Infrastructure Minister Chris Hazzard has been criticised after saying unauthorised roadside memorials to terrorists would not be removed unless they posed a safety risk.
A number of such memorials are situated at roadsides across Northern Ireland, including one to IRA members Brendan Burns and Brendan Moley close to Crossmaglen, where they were killed when a bomb detonated prematurely.
Recently, a poster lauding slain LVF leader Billy Wright sparked outrage.
TUV MLA Jim Allister raised the matter at the Assembly yesterday, asking Mr Hazzard exactly how many memorials to terrorists were on property owned or controlled by his department or one of its agencies.
Mr Hazzard said that he did not know, but he added that a "wide range" of memorials, including some to road victims, had been placed on or close to property owned by the Department of Infrastructure.
He also confirmed that he had ordered the removal of none of them. "Given the transient nature of many of them (the memorials), it is not possible to state how many there are across the whole of the North with any certainty," Mr Hazzard said.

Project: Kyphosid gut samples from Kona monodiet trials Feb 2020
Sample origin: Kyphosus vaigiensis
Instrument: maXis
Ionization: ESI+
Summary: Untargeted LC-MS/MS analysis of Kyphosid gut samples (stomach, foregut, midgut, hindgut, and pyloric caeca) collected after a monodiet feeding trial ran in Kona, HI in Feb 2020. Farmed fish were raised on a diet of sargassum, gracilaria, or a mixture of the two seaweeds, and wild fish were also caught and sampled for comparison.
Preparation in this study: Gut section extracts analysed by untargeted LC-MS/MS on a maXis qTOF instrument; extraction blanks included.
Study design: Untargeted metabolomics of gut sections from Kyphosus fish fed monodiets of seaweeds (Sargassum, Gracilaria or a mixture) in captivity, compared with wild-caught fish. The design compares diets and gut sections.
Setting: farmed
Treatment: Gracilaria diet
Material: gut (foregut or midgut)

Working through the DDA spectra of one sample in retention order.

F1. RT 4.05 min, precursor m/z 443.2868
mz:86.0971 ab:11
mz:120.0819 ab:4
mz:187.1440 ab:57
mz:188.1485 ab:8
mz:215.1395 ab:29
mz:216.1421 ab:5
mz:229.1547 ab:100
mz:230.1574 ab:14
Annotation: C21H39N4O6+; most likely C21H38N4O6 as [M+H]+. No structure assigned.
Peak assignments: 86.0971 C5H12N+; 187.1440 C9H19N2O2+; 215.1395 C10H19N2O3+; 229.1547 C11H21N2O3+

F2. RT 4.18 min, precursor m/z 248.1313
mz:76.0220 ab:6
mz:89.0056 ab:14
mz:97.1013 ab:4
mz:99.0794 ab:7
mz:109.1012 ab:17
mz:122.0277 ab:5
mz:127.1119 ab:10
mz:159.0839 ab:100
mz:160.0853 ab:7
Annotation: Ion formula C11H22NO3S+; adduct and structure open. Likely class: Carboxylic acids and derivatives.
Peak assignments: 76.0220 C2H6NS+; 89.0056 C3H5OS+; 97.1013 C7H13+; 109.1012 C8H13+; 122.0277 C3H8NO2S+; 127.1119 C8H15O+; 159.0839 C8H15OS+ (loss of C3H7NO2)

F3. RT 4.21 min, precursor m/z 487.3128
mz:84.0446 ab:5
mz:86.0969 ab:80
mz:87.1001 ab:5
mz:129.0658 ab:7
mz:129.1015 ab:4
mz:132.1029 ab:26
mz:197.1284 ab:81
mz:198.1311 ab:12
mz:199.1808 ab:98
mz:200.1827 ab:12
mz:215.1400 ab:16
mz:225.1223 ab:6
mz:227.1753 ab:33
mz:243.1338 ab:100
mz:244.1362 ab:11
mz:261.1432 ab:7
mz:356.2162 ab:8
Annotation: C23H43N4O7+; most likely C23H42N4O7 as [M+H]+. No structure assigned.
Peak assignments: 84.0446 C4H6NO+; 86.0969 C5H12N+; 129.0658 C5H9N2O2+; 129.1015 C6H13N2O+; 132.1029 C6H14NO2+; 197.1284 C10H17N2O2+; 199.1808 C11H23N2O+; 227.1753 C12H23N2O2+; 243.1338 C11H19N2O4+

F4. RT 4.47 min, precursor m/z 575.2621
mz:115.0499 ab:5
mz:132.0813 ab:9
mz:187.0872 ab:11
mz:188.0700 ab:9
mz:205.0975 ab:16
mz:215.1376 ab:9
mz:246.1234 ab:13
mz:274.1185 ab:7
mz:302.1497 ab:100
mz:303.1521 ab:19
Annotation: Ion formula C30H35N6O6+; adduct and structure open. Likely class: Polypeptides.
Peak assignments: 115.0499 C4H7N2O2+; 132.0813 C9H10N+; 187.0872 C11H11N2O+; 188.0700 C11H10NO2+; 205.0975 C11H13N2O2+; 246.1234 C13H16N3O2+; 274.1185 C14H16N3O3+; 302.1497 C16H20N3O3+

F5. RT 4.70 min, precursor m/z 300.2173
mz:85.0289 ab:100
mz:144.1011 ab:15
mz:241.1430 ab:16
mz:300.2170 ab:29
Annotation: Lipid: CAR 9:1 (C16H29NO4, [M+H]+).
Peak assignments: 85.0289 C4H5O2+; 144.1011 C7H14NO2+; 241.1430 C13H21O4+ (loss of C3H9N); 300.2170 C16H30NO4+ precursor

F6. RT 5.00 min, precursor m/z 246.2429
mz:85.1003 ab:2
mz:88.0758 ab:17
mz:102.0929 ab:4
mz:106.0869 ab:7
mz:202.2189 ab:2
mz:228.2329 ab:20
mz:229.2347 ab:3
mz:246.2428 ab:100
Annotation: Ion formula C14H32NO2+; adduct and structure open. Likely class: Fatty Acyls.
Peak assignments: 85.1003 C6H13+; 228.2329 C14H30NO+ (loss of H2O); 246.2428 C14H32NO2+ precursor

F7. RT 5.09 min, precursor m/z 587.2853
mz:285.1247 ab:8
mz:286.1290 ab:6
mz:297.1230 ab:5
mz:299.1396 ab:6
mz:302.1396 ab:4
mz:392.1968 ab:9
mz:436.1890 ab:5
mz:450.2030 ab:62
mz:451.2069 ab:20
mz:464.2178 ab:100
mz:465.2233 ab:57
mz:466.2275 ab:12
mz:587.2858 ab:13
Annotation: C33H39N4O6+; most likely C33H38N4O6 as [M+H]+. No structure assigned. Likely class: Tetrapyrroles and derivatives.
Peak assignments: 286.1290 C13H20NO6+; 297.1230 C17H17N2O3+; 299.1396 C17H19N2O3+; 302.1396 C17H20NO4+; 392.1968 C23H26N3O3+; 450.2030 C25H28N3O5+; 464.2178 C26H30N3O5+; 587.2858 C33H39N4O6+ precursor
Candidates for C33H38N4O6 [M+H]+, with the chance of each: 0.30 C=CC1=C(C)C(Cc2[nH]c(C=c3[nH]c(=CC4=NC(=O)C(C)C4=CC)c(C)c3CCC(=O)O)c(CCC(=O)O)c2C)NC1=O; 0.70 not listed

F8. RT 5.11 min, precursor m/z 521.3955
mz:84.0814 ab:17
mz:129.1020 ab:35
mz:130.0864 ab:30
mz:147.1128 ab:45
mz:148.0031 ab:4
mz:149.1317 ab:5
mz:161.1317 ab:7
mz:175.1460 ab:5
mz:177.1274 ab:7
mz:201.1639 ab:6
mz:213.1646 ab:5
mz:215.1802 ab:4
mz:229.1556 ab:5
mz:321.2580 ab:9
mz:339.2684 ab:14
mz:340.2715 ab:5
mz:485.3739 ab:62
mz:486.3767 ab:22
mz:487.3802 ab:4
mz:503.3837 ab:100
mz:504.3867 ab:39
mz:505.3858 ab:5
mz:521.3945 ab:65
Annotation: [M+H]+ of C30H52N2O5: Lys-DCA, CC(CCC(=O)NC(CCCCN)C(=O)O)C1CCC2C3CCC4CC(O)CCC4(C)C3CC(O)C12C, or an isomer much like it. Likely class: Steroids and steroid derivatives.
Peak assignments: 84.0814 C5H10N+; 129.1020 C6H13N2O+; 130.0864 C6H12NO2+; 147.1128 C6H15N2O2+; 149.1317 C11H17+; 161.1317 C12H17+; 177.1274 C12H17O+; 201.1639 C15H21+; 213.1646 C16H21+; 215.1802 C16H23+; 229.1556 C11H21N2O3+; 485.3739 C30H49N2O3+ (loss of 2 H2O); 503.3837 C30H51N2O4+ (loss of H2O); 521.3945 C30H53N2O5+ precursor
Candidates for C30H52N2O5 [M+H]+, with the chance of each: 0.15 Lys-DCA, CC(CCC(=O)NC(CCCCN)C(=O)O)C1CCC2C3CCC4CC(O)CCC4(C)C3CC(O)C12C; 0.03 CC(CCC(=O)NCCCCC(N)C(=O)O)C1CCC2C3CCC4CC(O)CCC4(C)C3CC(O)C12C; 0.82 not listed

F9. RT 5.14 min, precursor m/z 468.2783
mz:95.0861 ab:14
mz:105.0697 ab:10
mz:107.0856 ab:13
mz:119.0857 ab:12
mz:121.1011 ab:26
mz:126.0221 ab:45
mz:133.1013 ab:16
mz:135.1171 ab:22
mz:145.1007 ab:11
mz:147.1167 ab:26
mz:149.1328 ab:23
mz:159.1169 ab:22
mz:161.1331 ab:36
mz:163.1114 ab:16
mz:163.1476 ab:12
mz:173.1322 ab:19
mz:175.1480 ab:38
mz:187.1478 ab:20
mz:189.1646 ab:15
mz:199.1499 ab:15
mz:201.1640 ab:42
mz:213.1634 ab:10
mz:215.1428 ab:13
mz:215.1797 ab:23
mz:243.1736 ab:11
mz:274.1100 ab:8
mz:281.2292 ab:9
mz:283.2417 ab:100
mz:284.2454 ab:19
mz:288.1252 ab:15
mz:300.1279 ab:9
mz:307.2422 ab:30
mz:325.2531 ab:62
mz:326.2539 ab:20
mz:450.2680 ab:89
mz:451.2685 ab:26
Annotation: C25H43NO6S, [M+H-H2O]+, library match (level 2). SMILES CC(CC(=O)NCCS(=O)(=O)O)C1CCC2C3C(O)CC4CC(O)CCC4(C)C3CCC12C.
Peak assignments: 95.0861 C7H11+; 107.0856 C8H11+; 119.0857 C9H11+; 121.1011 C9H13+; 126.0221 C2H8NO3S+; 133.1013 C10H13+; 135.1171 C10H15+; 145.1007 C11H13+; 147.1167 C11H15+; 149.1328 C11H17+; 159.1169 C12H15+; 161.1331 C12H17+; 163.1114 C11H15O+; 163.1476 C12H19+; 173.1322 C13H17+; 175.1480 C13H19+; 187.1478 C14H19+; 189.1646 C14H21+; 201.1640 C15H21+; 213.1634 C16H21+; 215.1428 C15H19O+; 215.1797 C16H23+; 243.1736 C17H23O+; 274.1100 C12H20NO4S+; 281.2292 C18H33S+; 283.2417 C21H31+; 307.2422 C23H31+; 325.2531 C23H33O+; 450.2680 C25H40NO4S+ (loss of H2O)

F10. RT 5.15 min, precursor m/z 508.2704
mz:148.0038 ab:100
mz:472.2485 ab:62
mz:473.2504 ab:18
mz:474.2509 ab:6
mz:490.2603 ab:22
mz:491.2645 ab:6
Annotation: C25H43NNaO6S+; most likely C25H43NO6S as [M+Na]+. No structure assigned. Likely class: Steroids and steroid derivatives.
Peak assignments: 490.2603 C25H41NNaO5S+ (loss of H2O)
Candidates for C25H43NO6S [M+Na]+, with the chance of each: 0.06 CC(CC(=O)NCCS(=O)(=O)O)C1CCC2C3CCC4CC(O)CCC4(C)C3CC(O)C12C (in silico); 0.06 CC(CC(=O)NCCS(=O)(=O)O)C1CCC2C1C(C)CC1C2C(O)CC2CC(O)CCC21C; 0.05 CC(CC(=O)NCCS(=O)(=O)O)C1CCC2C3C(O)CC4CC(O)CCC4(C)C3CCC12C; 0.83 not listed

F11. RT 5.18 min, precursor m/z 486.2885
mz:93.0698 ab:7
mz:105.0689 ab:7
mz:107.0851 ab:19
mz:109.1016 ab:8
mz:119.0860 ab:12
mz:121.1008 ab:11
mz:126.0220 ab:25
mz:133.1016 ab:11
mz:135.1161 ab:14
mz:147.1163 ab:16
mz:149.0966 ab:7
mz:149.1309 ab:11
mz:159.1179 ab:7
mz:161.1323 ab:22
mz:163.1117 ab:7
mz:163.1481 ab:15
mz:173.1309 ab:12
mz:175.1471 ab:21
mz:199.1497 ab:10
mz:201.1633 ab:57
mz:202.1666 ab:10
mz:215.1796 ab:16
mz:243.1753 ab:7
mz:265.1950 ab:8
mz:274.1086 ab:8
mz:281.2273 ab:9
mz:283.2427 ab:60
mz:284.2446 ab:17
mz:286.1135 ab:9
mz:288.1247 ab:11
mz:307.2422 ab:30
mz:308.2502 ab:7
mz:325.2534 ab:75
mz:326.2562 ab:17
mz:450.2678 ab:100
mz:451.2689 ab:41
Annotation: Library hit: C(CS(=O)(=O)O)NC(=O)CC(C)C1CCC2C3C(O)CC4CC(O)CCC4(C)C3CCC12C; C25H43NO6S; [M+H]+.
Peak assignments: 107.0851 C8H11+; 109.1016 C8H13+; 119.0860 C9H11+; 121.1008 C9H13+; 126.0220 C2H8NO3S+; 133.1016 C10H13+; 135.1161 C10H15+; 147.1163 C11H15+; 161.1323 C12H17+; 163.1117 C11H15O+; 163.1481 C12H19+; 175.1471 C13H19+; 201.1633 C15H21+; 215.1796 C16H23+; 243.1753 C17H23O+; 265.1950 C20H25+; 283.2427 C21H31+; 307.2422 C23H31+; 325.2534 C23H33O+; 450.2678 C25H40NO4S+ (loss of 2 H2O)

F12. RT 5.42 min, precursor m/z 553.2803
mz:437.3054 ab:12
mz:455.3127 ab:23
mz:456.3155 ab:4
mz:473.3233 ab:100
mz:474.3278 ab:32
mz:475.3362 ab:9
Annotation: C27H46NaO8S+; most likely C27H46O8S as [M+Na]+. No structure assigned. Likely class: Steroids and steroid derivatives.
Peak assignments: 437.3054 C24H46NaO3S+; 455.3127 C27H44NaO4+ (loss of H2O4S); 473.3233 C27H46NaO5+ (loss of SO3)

"My department does not endorse any of them, but the long-standing practice has been to not remove any such memorials unless road safety is directly compromised.
"Any memorials on the property of my department's arm's-length bodies are matters for the boards of those organisations."
Mr Allister pressed the minister on memorials that glorify terrorists, to which Mr Hazzard responded: "The member will be aware of the plethora of memorials across the political spectrum - for the British Army, the UDR, the police and different groups across society.
"As I outlined, there are also memorials to those who have died at roadsides.
"The department's toleration policy was developed as a result of its experience in dealing with illegal roadside memorials and also the desire to avoid exacerbating the problem or putting the safety of staff or contractors at risk."
Speaking after the debate, Mr Allister said the lack of action over memorials to terrorists was "yet another example of how the feelings of victims are trampled upon".
"And how they (victims) have been completely failed by a political system which panders to victim-makers," he added.
Mr Allister accused the minister of "inaction and complacency on the matter".